Marc Buhaj, the senior VP of programming and general manager of Disney XD, talks to TV Kids about how the channel has been rolling out shows around its core brand tenets of fun, comedy and action adventure.
From shows inspired by the Star Wars and Marvel Comics universes to beloved anime to original concepts, both animated and live-action, Disney XD is thriving by hyper-targeting boys 6 to 11.
TV KIDS: What’s driving Disney XD’s viewership?
BUHAJ: We have a portfolio of content offerings including both animation and live-action series that work well together. Within each of those, we have comedy and action-adventure storytelling, which offer our consumers a range of programming to choose from. On the animation side, Star vs. the Forces of Evil, Milo Murphy’s Law, Star Wars Rebels and our Marvel animated series are good examples of both original stories as well as those linked to heritage or known IP. On the live-action side, we have Walk the Prank, a sitcom that has real hidden-camera pranks, and on the other end of the spectrum, we have a serialized action-adventure series called MECH-X4 that delivers high stakes and much more drama. So we’re seeing a range of content working. What’s really important is, no matter what format, genre or visual style you’re going with, great characters cut through. A show with a really strong creative point of view, that is relevant, always wins the audience. The approach isn’t rocket science, but the trick is in the execution.
TV KIDS: What’s been your approach to international co-productions and acquisitions?
BUHAJ: We’re able to work with our talented colleagues around the world who are producing original series regionally. And then we have a centralized acquisitions arm that also works with local producers, studios and storytellers. We are open to hearing ideas from traditional studios and digital creators, and we work with our colleagues at places like Maker and ESPN as well. In addition to casting a formal net, we also just make sure to stay aware of talent locally or internationally who have unique creative voices, regardless of whether or not they are connected with a traditional studio.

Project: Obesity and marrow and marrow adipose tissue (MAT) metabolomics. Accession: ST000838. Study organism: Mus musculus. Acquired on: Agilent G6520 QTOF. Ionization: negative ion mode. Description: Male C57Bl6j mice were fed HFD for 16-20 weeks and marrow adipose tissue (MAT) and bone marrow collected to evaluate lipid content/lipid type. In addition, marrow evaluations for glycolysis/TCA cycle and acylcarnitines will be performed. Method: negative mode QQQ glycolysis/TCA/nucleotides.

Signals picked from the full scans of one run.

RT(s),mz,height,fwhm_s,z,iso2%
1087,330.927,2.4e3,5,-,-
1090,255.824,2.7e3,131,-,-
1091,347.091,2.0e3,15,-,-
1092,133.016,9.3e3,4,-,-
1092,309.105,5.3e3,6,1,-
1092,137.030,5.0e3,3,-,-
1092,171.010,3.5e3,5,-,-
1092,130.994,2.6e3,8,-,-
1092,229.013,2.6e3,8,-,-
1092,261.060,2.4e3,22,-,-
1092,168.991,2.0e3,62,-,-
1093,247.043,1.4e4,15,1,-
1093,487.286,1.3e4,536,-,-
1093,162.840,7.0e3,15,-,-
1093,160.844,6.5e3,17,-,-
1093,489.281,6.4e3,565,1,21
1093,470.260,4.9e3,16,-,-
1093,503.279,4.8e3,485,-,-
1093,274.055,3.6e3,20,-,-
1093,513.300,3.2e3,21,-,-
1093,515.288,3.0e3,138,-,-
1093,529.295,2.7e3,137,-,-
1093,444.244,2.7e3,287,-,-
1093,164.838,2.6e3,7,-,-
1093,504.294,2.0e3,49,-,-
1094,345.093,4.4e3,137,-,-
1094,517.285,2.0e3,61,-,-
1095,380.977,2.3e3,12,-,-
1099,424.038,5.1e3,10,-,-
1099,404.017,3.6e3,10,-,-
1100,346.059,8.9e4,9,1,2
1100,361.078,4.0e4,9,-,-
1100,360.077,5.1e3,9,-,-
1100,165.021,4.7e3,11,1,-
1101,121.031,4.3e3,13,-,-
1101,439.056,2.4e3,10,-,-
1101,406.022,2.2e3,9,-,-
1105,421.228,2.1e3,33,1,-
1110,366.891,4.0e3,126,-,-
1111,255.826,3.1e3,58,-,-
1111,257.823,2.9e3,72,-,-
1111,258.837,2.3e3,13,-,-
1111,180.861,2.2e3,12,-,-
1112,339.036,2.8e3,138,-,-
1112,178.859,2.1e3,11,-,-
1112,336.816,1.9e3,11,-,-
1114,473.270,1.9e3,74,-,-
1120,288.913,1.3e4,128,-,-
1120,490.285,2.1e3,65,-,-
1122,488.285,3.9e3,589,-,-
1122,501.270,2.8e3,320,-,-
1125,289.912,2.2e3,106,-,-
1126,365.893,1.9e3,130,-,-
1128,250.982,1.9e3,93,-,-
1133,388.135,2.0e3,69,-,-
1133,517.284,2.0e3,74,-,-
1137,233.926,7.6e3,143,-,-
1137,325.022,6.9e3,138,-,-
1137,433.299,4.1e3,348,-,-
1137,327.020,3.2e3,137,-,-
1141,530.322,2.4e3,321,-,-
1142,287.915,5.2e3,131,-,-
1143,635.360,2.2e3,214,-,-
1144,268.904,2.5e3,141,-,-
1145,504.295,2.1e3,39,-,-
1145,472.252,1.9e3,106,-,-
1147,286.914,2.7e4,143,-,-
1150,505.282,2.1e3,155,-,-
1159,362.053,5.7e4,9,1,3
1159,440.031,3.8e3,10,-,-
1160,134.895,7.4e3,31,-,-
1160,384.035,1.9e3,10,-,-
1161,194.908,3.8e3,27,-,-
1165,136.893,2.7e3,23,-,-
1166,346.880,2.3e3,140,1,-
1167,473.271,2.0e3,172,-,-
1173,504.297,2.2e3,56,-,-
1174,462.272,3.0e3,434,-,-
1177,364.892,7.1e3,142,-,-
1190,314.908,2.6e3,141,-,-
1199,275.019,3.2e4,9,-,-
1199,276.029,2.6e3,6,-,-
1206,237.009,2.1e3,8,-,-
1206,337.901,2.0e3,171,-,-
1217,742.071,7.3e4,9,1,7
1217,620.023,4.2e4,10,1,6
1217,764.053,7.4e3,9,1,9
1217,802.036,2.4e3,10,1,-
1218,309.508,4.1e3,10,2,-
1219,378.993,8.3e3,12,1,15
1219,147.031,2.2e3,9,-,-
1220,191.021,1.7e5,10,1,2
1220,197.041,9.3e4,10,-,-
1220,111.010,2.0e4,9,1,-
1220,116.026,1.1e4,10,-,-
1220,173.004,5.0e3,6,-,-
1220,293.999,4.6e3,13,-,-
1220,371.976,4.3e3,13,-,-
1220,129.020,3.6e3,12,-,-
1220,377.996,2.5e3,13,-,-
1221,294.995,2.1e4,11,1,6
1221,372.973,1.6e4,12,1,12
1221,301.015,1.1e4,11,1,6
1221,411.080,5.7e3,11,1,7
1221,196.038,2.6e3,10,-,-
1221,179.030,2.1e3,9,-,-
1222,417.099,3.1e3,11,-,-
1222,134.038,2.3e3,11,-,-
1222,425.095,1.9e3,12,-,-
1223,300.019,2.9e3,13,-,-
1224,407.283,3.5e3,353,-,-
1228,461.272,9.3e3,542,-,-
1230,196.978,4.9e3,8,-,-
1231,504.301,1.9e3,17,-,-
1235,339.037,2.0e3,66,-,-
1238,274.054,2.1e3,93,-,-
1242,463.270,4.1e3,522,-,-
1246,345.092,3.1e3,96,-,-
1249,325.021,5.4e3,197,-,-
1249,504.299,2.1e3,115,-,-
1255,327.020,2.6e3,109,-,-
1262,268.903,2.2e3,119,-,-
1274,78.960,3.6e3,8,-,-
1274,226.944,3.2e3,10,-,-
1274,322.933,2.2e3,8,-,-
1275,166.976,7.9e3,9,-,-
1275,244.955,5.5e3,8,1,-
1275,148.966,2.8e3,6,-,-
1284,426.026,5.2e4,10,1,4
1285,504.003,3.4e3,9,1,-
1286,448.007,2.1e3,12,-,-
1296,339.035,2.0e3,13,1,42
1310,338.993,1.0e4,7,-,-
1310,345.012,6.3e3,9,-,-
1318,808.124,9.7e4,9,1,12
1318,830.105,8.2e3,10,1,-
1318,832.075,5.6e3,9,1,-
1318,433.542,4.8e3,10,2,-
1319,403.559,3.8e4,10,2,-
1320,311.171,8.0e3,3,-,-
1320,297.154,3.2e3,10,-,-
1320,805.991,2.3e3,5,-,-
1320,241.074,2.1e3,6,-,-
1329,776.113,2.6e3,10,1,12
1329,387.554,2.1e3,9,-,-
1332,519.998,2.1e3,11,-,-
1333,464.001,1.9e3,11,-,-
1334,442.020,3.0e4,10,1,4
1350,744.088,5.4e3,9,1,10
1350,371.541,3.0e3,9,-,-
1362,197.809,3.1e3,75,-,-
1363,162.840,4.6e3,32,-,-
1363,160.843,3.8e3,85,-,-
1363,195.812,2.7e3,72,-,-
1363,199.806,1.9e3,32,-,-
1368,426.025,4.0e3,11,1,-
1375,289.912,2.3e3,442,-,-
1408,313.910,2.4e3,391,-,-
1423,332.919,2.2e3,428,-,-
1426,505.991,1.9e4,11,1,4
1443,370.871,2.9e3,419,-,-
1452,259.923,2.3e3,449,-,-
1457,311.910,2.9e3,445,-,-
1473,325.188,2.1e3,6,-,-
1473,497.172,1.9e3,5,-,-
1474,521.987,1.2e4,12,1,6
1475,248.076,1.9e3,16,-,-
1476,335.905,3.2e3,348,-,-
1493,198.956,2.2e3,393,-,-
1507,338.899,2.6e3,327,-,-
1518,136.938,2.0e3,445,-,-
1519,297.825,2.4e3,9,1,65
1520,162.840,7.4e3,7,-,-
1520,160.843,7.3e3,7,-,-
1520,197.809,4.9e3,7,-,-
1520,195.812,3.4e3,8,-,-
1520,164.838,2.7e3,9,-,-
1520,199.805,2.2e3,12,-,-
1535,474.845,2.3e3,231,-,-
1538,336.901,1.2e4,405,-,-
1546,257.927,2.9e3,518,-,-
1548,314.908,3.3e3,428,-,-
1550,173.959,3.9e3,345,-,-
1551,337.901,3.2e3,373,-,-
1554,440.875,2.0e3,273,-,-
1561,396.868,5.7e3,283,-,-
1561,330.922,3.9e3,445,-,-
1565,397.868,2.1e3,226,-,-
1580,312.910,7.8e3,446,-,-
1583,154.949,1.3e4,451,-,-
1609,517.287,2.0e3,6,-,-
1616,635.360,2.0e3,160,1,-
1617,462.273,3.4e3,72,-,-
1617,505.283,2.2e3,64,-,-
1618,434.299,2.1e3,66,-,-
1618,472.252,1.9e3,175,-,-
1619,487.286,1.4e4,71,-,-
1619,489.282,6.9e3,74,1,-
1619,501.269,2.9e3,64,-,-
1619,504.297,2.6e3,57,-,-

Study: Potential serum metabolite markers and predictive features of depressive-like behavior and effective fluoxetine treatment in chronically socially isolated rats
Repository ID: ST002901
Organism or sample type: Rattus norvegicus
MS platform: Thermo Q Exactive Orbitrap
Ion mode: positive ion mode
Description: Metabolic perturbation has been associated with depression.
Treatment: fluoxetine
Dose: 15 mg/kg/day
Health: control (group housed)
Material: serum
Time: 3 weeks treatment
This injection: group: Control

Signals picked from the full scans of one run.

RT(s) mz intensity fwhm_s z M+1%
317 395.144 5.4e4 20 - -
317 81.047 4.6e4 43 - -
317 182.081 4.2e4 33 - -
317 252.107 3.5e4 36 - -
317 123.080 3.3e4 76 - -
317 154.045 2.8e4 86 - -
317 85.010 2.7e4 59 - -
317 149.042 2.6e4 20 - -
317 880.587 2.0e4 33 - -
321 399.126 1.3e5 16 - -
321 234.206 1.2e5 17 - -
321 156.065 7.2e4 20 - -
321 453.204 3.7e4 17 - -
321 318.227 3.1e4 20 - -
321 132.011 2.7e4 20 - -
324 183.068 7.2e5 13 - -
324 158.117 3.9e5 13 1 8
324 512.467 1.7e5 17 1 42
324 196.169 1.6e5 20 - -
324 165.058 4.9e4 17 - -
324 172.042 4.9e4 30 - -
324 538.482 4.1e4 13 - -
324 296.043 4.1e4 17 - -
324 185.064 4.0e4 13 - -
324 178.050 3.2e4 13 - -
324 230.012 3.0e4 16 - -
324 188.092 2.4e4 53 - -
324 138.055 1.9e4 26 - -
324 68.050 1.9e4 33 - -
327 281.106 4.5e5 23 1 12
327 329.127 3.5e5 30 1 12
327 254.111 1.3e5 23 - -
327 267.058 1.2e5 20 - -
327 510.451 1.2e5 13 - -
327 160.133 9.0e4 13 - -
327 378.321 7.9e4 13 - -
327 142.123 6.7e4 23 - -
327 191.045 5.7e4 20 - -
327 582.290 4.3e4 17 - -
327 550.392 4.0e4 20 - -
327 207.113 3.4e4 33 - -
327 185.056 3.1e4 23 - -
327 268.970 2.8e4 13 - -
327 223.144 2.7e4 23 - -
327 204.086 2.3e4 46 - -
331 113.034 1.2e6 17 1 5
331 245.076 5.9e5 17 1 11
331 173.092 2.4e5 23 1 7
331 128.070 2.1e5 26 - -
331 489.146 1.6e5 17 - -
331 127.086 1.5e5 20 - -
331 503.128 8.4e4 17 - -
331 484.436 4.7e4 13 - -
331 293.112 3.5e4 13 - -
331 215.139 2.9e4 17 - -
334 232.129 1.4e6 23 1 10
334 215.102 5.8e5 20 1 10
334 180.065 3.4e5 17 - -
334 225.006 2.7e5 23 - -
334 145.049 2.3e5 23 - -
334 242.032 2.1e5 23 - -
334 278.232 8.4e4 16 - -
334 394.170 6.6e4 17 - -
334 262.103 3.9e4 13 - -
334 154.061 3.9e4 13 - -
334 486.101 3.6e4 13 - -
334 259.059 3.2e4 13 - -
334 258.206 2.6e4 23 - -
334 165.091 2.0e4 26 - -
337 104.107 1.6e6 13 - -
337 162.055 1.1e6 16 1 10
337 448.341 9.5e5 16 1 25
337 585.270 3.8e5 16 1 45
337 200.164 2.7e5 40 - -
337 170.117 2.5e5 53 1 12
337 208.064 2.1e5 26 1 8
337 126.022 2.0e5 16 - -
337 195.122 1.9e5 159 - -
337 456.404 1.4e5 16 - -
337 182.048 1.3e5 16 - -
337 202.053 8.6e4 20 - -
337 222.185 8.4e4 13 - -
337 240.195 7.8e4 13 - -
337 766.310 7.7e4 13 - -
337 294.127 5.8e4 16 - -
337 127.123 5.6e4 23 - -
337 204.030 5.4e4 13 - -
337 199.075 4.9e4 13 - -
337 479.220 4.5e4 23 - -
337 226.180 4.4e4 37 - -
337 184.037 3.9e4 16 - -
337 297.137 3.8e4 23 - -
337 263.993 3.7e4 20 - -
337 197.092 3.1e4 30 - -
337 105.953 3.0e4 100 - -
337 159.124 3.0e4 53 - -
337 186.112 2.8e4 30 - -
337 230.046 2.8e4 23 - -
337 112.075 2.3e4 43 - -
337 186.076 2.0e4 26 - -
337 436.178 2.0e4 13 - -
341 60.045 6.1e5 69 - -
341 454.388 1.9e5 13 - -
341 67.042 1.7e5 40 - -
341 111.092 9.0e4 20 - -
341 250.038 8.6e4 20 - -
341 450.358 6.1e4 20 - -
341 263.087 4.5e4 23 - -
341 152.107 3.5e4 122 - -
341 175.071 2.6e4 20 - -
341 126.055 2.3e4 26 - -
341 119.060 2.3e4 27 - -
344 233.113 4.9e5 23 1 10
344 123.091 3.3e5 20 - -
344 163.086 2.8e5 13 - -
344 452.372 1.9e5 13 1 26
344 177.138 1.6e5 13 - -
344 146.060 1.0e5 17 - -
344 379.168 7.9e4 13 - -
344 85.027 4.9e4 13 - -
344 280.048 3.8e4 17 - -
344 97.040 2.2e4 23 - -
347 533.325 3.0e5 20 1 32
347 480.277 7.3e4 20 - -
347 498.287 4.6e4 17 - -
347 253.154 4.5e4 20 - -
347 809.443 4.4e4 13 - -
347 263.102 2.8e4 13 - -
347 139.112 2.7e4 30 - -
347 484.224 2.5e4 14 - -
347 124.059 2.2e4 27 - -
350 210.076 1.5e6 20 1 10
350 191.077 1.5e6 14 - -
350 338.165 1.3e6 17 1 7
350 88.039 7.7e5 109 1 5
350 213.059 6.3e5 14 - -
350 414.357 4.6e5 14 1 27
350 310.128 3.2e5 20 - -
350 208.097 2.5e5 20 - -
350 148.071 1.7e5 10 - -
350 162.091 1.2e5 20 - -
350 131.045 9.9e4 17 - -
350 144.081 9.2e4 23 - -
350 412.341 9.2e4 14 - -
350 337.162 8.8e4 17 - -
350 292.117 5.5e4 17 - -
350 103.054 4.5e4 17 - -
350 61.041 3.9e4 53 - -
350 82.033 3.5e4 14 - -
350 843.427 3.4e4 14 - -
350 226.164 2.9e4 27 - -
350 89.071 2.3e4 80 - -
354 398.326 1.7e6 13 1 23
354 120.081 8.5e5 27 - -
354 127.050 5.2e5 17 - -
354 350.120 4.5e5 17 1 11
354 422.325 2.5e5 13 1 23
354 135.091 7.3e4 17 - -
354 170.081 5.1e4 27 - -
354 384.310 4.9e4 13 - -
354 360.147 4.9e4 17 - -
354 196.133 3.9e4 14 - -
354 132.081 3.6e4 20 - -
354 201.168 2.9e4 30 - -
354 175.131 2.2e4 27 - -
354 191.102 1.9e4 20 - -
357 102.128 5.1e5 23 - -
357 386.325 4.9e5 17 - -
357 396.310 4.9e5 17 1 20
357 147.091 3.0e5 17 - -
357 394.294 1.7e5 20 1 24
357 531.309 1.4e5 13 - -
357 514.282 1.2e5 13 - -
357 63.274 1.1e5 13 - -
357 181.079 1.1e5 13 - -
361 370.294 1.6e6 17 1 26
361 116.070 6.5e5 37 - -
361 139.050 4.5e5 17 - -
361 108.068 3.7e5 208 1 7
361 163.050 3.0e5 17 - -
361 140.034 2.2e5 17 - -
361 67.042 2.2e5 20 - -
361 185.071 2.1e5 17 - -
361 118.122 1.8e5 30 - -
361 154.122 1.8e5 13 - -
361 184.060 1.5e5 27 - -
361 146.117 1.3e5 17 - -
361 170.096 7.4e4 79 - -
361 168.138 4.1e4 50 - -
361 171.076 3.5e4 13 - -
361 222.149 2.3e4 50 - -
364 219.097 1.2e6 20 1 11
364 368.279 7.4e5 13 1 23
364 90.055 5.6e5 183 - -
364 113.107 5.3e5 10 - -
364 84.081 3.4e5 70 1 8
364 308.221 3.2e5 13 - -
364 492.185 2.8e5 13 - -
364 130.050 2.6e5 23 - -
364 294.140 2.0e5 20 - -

TV KIDS: Technology and consumption habits have altered dramatically since you first entered kids’ television. What have been some of the biggest changes in how you approach your job?
BUHAJ: The thing that has changed is the number of options available. It’s been a challenge to track the audience across the increased number of viewing platforms. However, on those same digital platforms, we also view it as an opportunity to find new storytellers. Anyone who has a creative idea can tell their story through these platforms, and they don’t have to go about it in a formal way. I love the fact that the generation we’re working for now are some of the most creative storytellers.
TV KIDS: Tell us about the work you did with the YouTube channel Bad Lip Reading on High School Musical. And are you planning more viral videos like that?
BUHAJ: Bad Lip Reading Presents High School Musical was a great project and very well received by our audience. It gave us an opportunity to work with someone who is the best in their field, and through that project we also paid homage with a wink to an iconic Disney Channel movie franchise. We’re going to continue to work with new people in different ways. Bad Lip Reading is one of our great collaborators, and we plan to jam with them again at some point.
TV KIDS: Do you think that the kids’ programming industry has really figured out nonlinear storytelling and engagement yet?
BUHAJ: Everyone is probably in a different place with it. We approach each of our platforms looking at their unique needs because we know that the storytelling, format and content length may need to vary in order to deliver the most engagement possible. Sometimes we can do clips from a series or movie to program the platforms and other times it works well to have completely original content, whether short-form or micro-content.
The platform options are also ahead of where the revenue models are, so it’s not something that you’re generating revenue from. But as a group that wants to reach our audience, we’re delivering [content] on platforms despite the fact that the economic model isn’t yet as evolved as the storytelling is on the platforms.